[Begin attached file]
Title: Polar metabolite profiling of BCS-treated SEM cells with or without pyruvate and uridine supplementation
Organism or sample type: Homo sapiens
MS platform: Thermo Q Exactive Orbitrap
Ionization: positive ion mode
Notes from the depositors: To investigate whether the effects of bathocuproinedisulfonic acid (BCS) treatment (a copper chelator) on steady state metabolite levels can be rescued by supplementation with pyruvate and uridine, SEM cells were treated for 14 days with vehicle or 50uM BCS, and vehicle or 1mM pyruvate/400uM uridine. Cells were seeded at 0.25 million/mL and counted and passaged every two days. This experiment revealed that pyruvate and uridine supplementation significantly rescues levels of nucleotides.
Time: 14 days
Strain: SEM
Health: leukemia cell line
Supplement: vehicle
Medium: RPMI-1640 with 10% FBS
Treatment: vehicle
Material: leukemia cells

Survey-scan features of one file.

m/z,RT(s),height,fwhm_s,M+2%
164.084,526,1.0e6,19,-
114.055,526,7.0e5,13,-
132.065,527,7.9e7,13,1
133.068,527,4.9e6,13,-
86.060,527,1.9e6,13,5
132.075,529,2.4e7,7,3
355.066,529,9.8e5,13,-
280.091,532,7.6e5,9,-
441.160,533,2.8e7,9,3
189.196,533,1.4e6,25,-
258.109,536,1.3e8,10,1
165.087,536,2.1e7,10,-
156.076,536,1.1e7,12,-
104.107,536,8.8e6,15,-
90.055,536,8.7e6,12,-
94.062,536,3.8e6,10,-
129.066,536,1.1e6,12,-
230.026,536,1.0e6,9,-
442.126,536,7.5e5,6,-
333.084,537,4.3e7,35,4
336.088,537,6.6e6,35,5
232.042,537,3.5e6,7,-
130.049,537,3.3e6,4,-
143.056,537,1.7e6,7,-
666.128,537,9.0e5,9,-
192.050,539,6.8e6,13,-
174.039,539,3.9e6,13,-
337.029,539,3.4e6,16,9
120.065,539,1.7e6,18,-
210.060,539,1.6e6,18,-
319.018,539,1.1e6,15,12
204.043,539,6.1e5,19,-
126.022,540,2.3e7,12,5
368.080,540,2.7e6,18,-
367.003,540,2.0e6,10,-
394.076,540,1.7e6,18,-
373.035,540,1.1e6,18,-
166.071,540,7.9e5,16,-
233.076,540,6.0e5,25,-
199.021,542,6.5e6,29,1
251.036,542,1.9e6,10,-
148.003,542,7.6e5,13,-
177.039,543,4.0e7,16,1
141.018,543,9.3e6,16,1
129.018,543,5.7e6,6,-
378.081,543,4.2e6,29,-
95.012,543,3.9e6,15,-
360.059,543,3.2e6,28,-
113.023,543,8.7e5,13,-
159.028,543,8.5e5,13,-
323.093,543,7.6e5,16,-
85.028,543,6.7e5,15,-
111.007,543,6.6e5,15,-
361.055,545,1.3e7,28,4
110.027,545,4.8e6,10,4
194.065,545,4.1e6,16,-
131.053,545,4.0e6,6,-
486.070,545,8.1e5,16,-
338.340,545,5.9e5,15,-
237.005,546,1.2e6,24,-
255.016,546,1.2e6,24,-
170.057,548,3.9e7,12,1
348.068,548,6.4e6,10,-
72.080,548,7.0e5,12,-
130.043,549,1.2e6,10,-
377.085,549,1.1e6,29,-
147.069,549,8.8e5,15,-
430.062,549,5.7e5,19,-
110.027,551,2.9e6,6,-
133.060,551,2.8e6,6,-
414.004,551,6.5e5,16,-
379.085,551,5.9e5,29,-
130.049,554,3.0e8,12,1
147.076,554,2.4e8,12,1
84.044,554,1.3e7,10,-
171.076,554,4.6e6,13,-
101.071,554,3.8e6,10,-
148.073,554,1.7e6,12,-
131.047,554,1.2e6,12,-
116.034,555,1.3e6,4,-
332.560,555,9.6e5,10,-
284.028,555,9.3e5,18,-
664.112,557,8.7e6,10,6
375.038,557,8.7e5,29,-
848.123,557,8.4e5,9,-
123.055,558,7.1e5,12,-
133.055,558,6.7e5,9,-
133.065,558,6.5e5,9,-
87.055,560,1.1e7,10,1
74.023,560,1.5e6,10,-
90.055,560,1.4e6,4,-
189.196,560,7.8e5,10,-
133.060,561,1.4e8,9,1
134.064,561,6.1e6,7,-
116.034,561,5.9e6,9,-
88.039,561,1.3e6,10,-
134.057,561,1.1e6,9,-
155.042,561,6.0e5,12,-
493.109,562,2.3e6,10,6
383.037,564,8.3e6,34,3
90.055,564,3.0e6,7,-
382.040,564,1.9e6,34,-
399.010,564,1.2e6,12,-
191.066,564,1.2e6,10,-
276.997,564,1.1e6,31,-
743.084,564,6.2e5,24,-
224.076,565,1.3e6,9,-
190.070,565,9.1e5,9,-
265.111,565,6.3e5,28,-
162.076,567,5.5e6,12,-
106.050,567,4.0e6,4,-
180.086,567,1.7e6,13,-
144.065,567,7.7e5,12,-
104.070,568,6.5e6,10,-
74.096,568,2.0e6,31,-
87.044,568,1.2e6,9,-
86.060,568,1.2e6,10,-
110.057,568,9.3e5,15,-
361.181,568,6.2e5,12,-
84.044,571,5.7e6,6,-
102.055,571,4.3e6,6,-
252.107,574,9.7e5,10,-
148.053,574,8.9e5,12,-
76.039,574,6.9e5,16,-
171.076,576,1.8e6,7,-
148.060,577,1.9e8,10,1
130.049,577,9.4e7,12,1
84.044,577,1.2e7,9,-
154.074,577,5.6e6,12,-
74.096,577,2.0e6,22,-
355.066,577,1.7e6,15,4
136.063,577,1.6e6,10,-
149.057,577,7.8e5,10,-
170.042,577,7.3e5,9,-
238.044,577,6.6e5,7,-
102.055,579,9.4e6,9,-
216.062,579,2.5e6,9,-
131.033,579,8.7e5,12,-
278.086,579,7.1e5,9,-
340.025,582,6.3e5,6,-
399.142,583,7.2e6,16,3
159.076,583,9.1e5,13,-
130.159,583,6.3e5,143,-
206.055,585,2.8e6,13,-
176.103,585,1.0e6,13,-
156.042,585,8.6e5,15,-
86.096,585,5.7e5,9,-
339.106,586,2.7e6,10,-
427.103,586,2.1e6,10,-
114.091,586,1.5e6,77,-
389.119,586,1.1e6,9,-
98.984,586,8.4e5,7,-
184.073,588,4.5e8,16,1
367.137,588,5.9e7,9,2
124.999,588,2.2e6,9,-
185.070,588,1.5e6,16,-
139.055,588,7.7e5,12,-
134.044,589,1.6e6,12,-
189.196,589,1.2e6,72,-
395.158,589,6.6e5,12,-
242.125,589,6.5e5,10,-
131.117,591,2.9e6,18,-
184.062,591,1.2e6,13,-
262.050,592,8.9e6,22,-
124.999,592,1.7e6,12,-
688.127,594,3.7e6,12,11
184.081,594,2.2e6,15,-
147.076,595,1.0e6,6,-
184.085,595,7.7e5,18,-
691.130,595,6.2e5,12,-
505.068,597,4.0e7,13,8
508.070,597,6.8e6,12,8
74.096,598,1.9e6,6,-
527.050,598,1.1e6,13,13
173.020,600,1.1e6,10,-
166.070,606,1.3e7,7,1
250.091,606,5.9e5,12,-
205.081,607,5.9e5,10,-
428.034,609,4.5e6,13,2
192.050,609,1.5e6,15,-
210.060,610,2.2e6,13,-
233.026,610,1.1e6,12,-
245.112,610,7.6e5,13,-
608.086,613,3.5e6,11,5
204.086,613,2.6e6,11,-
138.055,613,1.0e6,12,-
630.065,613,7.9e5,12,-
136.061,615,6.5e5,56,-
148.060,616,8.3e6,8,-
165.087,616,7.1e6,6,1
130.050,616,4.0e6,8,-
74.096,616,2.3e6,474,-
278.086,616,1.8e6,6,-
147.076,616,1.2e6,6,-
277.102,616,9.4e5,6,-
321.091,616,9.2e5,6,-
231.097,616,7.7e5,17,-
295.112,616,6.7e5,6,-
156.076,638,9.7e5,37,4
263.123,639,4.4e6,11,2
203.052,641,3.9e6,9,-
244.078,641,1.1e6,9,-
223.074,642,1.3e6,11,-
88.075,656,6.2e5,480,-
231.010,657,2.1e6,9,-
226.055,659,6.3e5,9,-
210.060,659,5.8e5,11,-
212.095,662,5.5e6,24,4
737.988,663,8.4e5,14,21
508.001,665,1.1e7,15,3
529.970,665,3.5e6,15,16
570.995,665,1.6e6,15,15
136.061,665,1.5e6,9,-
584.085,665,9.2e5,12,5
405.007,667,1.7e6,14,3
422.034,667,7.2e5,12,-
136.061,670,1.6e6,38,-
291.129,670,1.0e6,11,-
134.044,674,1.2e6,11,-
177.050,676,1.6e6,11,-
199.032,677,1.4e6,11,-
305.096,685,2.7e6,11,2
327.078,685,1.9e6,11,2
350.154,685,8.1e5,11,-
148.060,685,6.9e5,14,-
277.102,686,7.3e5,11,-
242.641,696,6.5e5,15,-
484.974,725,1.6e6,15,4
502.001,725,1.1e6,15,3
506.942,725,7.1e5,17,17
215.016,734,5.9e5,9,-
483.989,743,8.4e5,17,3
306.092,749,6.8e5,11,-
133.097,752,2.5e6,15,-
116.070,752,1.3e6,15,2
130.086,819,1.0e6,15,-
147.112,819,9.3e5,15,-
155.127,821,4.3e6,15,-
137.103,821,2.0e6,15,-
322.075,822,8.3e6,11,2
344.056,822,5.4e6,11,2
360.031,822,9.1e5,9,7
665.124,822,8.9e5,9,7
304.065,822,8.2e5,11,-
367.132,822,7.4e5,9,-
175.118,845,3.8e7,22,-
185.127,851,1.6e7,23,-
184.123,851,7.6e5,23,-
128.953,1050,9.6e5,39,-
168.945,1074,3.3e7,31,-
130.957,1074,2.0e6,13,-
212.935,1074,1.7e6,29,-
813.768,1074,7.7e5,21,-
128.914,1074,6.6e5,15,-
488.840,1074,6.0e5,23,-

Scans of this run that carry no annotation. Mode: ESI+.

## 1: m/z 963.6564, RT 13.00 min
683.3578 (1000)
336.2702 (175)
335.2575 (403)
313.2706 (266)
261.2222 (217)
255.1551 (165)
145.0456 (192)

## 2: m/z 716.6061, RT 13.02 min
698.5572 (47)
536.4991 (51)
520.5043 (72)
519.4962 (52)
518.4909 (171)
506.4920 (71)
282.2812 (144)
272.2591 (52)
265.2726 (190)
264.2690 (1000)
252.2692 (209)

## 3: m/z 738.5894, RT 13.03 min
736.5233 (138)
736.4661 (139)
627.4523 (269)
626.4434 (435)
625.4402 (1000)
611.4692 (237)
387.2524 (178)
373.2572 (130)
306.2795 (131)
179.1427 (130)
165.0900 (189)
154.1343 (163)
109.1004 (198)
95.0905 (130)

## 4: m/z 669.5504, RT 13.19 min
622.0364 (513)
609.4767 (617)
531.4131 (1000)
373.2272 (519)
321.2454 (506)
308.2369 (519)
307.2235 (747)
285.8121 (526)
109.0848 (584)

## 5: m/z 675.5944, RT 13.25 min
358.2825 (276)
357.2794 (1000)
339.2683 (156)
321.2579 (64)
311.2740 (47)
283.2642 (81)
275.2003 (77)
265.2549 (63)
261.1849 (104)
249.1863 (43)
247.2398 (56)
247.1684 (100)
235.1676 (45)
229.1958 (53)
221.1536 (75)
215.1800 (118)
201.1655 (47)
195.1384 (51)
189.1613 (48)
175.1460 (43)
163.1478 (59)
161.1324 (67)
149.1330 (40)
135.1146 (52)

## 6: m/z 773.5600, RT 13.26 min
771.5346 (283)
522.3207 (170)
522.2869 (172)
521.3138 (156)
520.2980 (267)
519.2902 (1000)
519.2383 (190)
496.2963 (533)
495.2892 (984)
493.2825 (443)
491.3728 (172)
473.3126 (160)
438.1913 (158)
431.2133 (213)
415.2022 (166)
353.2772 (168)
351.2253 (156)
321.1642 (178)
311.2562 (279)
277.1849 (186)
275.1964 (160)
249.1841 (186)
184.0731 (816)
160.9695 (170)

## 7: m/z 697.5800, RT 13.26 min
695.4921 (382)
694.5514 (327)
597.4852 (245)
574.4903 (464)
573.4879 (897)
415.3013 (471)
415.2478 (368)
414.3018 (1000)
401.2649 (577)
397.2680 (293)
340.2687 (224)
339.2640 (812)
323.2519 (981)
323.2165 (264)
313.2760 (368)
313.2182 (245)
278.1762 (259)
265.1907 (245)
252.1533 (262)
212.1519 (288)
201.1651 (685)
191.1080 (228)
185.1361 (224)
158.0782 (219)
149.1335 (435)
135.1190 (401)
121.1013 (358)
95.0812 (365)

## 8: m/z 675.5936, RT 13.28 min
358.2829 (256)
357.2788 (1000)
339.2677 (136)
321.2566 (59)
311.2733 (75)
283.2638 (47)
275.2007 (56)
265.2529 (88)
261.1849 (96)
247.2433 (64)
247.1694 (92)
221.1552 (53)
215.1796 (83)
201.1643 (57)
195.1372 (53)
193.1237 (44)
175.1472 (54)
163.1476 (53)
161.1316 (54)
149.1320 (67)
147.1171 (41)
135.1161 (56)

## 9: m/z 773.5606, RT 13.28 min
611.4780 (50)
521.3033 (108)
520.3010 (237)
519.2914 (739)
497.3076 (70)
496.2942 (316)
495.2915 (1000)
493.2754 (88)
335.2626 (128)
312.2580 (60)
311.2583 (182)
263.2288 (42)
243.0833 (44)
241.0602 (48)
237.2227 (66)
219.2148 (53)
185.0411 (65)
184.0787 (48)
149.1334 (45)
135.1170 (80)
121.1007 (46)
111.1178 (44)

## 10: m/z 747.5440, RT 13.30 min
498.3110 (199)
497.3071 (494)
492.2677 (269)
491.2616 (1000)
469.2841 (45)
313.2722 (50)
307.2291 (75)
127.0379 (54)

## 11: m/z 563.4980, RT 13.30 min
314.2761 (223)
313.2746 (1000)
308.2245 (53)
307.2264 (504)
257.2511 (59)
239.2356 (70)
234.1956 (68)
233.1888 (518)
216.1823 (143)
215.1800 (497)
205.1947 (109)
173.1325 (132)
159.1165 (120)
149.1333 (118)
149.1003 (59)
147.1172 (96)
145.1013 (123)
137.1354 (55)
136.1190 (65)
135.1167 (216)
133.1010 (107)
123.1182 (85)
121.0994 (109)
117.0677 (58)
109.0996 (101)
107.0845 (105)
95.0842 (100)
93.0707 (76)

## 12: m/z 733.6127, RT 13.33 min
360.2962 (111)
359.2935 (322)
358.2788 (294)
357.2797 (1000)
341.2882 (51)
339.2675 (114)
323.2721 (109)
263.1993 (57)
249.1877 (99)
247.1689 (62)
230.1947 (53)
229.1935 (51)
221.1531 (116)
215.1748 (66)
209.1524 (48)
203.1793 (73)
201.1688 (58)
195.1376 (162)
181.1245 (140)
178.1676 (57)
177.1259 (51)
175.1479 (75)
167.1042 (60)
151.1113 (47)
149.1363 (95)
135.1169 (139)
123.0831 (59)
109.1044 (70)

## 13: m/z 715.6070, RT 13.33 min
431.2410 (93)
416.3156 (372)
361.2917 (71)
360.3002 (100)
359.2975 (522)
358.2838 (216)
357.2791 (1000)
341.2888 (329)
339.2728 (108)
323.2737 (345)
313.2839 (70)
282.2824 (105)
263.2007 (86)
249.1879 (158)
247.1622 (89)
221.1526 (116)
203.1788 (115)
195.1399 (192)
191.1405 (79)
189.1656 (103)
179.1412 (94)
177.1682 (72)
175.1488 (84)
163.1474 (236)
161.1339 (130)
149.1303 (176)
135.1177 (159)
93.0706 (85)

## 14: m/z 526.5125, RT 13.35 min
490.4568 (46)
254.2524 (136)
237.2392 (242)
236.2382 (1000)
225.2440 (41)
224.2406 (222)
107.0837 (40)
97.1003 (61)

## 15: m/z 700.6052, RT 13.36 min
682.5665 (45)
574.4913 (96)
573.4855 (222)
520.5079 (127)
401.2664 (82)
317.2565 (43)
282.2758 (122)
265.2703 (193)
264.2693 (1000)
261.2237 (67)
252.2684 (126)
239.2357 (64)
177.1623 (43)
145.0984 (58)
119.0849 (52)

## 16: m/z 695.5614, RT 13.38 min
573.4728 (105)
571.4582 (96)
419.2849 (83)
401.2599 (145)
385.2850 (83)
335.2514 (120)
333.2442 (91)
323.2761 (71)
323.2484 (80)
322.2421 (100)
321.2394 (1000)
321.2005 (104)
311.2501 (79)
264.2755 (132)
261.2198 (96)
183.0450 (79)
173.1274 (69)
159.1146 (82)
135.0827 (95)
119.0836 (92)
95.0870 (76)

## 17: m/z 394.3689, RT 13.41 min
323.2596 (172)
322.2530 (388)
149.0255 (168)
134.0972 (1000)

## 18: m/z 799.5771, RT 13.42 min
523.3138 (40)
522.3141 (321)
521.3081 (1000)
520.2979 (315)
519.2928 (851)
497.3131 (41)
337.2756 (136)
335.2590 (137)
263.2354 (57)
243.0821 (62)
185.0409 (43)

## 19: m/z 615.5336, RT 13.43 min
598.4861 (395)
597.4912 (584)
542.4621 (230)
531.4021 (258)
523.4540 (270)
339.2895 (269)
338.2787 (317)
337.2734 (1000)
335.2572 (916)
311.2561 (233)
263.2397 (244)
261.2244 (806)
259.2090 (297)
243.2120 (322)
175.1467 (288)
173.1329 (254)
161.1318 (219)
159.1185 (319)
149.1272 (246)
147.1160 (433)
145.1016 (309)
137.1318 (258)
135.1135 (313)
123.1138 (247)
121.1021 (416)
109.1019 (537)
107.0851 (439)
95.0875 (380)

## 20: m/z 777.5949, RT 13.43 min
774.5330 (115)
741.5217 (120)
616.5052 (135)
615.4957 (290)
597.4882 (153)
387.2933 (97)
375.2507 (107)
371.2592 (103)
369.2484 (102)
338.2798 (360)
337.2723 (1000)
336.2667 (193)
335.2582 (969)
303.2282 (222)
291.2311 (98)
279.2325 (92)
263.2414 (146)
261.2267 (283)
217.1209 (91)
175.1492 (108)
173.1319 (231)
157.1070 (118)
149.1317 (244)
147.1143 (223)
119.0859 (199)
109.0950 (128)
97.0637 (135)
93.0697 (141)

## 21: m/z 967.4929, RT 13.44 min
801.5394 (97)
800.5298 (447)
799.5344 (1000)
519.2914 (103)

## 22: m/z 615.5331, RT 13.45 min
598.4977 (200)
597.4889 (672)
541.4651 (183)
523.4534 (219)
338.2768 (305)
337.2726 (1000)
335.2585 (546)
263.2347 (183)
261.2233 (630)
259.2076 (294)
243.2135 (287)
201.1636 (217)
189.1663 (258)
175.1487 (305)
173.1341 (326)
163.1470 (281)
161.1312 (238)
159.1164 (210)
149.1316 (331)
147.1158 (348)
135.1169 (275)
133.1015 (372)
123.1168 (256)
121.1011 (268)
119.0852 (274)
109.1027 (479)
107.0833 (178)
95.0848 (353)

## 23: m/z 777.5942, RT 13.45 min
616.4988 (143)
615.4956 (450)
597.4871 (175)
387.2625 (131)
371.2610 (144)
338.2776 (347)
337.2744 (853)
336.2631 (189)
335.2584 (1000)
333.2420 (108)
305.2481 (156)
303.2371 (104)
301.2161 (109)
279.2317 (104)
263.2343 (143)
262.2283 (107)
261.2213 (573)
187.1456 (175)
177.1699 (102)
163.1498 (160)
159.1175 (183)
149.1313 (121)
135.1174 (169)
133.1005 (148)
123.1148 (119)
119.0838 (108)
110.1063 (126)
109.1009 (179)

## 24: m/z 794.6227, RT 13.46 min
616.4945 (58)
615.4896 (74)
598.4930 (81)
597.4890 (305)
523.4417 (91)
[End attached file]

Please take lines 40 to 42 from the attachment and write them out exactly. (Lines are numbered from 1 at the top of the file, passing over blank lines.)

192.050,539,6.8e6,13,-
174.039,539,3.9e6,13,-
337.029,539,3.4e6,16,9